nope, compression does not change.
but the ONLY benefit to higher octane fuel is that it resists early ignition (pinging, pre-detonation, knocking, etc) better than a lower octane fuel.
and our engines generally will run just fine on lower than called for octane rated fuel... as long as you are not subjecting the motor to hi load conditions- hi air temps, hi engine temps, low rpm, lower elevations, and heavy weight loads. the easiest thing to do under such circumstances is to .. drop a gear, and go.
Ride Safe, Ride Lots
After reading the comments above, I'm not sure if I interpreted the poster's use of the word "load" correctly. In any case, rather than debate or question it, I found this link (http://www.lafn.org/~dave/trans/ener...asting.html#s5) which actually does a pretty good job of explaining engine performance and efficiency topics including BMEP (Brake Mean Effective Pressure) and BSFC (Brake Specific Fuel Consumption). If one looks at the fuel maps including in this link, you can appreciate that fuel economy can worsen by shifting up and having the engine operate at lower RPM. Right or wrong here, I am interpreting load to be essentially analogous to BMEP.
Wasn't it somewhere said that german octane ratings are different from US/Canada ratings?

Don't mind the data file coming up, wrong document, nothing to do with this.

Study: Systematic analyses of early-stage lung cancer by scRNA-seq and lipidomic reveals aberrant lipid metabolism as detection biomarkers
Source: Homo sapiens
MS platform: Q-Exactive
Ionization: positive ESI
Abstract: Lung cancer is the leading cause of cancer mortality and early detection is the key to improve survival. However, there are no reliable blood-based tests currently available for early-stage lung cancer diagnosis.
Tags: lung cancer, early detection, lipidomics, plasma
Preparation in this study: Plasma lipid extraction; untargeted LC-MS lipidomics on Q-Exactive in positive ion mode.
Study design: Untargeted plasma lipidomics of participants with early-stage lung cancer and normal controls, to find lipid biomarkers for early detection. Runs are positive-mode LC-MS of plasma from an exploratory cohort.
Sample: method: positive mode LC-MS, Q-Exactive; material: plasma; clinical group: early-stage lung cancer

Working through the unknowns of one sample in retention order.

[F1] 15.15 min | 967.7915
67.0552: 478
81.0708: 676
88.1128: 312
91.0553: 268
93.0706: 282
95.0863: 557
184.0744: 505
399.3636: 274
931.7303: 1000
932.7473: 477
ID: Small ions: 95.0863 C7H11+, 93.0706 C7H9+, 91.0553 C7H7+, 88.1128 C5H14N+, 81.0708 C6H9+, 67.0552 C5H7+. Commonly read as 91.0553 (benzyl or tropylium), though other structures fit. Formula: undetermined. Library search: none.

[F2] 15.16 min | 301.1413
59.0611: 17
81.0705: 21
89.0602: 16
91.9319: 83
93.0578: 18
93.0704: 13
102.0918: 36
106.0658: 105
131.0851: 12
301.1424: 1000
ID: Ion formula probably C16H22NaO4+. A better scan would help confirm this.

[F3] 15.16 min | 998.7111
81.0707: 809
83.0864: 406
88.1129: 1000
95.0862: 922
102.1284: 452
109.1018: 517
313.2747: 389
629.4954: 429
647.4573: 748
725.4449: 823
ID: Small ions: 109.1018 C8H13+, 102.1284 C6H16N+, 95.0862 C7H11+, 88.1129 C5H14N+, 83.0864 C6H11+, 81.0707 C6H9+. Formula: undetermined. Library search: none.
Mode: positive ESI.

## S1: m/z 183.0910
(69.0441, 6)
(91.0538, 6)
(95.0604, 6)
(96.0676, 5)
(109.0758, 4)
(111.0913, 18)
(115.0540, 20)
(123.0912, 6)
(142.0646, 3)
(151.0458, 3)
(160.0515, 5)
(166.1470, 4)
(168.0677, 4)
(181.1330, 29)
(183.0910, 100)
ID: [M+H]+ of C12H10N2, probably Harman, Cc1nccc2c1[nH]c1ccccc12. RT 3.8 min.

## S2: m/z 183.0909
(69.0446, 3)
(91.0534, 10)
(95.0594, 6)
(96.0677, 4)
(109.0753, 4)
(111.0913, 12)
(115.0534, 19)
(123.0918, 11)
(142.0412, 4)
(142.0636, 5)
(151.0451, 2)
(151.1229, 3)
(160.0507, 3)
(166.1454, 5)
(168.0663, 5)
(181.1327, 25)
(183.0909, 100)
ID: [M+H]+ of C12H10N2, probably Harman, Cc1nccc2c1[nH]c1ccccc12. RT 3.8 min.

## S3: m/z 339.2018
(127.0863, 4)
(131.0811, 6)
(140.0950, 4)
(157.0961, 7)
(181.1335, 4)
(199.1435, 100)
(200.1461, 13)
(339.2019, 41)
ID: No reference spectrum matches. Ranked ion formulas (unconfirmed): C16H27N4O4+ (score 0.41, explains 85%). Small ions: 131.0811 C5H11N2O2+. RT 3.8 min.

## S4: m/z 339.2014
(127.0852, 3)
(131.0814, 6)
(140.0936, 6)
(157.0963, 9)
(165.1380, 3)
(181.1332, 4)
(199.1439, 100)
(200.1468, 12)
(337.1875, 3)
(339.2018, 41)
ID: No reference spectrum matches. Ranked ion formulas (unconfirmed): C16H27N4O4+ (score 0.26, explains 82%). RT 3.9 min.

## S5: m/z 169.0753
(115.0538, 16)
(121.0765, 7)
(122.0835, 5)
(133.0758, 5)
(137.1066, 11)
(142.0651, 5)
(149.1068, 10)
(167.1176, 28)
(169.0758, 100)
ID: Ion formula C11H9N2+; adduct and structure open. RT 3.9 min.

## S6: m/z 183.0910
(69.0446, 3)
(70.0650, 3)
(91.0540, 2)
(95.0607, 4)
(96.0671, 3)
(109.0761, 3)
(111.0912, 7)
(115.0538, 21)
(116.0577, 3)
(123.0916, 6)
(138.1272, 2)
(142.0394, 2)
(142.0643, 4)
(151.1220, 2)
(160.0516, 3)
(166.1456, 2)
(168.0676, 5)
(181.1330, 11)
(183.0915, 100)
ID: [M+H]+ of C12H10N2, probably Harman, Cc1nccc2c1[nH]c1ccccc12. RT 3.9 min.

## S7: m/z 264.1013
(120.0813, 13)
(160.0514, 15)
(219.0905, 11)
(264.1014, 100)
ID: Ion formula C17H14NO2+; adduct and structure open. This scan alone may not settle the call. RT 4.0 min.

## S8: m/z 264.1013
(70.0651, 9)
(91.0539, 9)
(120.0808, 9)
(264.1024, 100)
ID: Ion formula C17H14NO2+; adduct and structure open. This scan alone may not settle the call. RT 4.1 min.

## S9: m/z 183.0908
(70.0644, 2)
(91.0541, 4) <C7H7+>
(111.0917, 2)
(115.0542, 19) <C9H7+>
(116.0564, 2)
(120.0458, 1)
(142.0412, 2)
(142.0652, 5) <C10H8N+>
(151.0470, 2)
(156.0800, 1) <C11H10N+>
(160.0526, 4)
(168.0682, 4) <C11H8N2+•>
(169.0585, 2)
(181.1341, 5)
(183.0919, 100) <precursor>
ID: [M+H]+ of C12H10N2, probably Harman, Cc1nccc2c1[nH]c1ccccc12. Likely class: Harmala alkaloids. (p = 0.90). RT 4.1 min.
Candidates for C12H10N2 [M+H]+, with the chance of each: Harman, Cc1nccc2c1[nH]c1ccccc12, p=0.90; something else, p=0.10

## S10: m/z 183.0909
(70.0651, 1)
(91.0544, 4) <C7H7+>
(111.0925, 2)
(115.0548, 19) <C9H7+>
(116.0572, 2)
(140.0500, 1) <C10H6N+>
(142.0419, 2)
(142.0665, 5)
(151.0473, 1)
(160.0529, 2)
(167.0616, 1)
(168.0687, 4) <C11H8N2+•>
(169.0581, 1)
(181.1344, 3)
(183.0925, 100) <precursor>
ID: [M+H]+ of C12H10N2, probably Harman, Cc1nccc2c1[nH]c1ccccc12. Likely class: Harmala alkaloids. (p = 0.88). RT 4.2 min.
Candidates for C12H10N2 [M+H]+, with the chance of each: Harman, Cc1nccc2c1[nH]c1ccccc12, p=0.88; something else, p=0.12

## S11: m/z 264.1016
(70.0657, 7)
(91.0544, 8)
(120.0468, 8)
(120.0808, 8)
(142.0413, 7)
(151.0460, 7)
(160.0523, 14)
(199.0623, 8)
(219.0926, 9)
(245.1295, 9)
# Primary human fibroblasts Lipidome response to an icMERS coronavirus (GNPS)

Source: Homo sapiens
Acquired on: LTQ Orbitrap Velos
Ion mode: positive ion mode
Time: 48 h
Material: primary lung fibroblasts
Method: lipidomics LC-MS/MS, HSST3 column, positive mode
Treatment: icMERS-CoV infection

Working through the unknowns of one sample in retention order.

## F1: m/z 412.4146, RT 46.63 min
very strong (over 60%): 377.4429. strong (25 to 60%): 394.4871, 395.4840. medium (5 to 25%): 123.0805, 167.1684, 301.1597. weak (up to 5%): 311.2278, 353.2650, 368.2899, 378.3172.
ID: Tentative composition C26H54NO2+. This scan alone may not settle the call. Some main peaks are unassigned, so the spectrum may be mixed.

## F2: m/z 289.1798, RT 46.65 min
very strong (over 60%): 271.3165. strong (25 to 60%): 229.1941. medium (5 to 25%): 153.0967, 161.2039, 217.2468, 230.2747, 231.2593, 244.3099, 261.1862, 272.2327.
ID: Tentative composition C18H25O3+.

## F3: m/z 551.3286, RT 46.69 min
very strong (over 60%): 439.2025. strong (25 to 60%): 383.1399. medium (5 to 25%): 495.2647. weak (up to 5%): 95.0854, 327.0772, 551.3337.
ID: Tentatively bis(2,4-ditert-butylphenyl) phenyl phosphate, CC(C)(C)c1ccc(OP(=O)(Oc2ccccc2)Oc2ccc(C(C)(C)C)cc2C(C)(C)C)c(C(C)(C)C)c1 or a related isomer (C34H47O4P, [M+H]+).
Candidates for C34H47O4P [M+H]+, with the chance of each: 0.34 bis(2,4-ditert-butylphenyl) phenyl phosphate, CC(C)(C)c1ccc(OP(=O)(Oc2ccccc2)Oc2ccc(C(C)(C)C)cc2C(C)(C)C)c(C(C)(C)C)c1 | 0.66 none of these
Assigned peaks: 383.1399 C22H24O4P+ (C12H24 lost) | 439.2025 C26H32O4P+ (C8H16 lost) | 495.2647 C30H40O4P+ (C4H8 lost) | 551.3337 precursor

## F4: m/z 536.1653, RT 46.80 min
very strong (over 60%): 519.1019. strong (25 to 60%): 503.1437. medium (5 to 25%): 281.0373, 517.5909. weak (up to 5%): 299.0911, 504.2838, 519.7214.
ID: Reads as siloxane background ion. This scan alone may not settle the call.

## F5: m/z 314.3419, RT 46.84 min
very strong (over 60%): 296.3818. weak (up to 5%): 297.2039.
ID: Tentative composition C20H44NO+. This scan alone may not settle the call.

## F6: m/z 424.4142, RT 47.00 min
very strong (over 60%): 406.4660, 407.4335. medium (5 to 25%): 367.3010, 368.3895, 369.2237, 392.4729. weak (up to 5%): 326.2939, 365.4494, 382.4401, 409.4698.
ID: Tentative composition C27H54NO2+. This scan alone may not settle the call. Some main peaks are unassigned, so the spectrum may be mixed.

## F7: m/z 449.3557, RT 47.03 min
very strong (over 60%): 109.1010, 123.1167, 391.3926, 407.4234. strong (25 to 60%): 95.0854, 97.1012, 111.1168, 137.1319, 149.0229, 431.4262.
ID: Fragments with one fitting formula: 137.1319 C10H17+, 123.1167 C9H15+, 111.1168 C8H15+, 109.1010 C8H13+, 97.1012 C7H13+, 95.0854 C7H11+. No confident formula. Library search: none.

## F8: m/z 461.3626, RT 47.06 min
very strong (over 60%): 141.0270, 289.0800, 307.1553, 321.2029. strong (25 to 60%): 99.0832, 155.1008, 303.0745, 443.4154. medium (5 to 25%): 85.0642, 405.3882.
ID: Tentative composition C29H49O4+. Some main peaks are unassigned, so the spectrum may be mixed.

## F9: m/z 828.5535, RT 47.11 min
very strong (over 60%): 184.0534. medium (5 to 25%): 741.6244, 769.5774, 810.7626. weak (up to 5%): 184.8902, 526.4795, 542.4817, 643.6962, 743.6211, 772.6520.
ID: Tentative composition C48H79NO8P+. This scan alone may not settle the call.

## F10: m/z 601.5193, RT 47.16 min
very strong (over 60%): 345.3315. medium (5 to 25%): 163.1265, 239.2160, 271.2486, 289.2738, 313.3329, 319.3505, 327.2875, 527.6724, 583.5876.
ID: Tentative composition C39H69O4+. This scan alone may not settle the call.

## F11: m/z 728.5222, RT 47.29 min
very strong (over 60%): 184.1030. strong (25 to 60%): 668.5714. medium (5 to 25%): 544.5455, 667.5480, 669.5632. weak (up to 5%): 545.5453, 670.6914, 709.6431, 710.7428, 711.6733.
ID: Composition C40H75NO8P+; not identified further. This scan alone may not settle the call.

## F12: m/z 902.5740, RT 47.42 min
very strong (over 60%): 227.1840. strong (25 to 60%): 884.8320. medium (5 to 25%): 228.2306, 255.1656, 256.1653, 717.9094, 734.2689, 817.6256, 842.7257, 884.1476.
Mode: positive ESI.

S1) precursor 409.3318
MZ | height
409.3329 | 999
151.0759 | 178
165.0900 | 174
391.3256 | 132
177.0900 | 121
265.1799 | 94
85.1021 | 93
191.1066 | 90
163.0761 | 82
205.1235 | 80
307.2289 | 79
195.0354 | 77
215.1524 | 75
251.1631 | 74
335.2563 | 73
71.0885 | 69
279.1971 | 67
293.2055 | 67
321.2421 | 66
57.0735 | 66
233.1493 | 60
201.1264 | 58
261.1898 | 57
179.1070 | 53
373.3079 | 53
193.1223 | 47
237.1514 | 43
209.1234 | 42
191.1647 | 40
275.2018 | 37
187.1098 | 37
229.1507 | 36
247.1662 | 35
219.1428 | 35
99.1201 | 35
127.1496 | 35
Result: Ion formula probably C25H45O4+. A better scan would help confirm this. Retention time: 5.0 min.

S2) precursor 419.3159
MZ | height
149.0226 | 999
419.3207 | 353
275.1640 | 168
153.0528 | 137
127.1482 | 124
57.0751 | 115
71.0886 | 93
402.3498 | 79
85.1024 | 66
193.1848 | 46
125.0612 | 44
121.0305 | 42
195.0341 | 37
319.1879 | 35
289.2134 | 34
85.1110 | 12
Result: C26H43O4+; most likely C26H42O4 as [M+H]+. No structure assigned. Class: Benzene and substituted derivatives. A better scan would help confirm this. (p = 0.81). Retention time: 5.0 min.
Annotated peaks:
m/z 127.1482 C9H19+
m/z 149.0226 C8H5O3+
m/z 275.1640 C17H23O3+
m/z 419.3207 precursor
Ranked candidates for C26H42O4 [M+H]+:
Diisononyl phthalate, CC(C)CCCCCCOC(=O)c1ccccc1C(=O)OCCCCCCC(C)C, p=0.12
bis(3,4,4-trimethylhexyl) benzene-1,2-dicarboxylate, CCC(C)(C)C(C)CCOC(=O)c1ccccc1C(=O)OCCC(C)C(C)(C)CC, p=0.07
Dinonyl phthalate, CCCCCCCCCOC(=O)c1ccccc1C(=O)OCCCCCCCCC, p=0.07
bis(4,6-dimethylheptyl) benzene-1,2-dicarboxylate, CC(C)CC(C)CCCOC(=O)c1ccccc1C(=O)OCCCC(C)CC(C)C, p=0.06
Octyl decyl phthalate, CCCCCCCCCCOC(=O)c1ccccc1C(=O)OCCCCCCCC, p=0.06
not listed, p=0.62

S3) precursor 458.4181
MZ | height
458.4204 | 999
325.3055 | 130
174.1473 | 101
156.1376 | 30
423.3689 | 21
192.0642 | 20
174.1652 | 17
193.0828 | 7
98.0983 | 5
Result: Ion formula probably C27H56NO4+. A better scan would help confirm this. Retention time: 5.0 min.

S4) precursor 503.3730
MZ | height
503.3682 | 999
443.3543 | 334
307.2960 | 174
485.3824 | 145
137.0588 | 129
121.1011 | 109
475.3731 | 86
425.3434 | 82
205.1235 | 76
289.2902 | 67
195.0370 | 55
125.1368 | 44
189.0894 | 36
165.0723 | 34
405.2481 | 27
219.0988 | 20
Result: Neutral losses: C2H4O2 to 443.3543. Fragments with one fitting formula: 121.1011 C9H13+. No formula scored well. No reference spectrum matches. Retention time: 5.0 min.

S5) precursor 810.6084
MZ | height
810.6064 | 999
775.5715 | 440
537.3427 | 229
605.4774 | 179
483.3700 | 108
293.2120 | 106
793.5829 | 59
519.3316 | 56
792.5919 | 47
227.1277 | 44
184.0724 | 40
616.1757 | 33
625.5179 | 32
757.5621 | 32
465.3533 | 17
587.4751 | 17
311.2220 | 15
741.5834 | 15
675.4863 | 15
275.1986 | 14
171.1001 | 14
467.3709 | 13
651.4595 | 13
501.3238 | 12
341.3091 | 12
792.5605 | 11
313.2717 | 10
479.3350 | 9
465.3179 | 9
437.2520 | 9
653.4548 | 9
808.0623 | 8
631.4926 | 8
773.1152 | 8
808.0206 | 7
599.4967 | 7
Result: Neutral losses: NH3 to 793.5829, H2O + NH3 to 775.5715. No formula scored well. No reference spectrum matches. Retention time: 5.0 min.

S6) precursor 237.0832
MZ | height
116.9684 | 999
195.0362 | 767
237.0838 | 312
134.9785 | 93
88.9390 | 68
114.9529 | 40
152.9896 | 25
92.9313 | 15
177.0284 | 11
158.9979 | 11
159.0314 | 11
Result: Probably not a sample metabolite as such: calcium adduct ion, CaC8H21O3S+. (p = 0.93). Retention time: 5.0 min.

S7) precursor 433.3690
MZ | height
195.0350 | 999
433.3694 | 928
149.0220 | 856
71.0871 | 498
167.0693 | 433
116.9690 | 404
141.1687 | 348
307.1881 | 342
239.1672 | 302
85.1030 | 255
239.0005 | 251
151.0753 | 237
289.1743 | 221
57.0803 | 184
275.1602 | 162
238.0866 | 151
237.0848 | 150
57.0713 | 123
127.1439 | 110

In Germany - and in my owner's manual for my '89 R100GS - the fuel grade is specifedi as 91 ROZ (or RON) in the US. Regular unleaded in Germany is rated as 91 ROZ and 82.5 MOZ (or MON in the US).
In the US the number stated on at the pump is AKI = (RON + MON) / 2 which makes regular unleaded in Germany comparable to 86.75 AKI.
That makes me feel better when I occasionally have to fill up with '85'.
[Edit]Scott, you were at the same path at the same time.
I've been using regular grade gas in motorcycles that called for premium since 1975. I've never had a problem with any of them that was even remotely related to fuel.
'You can say what you want about the South, but I almost never hear of anyone wanting to retire to the North.
On a recent trip in the southwest I could only get 85 octane fuel for my 1200 GS. I didn't notice any difference in the perfomance of the bike. I don't ride hard or fast so all was well. I did however notice a hugh difference in the taste of beer after it got hot on the way to Monument Valley
If I am heading off on a road trip, I usually throw a bottle of octane booster in the side case. I don't ever rember seeing anything less than 87 octane in Canada myself, but in places like Nebraska I have seen 85 octane. Anything less than 89 octane, I give it a slug or two from the bottle and I have never noticed any knocking or pinging. My bike is 2100 R1200GS; minimum requirement is 89 but I put in 91 if it is available.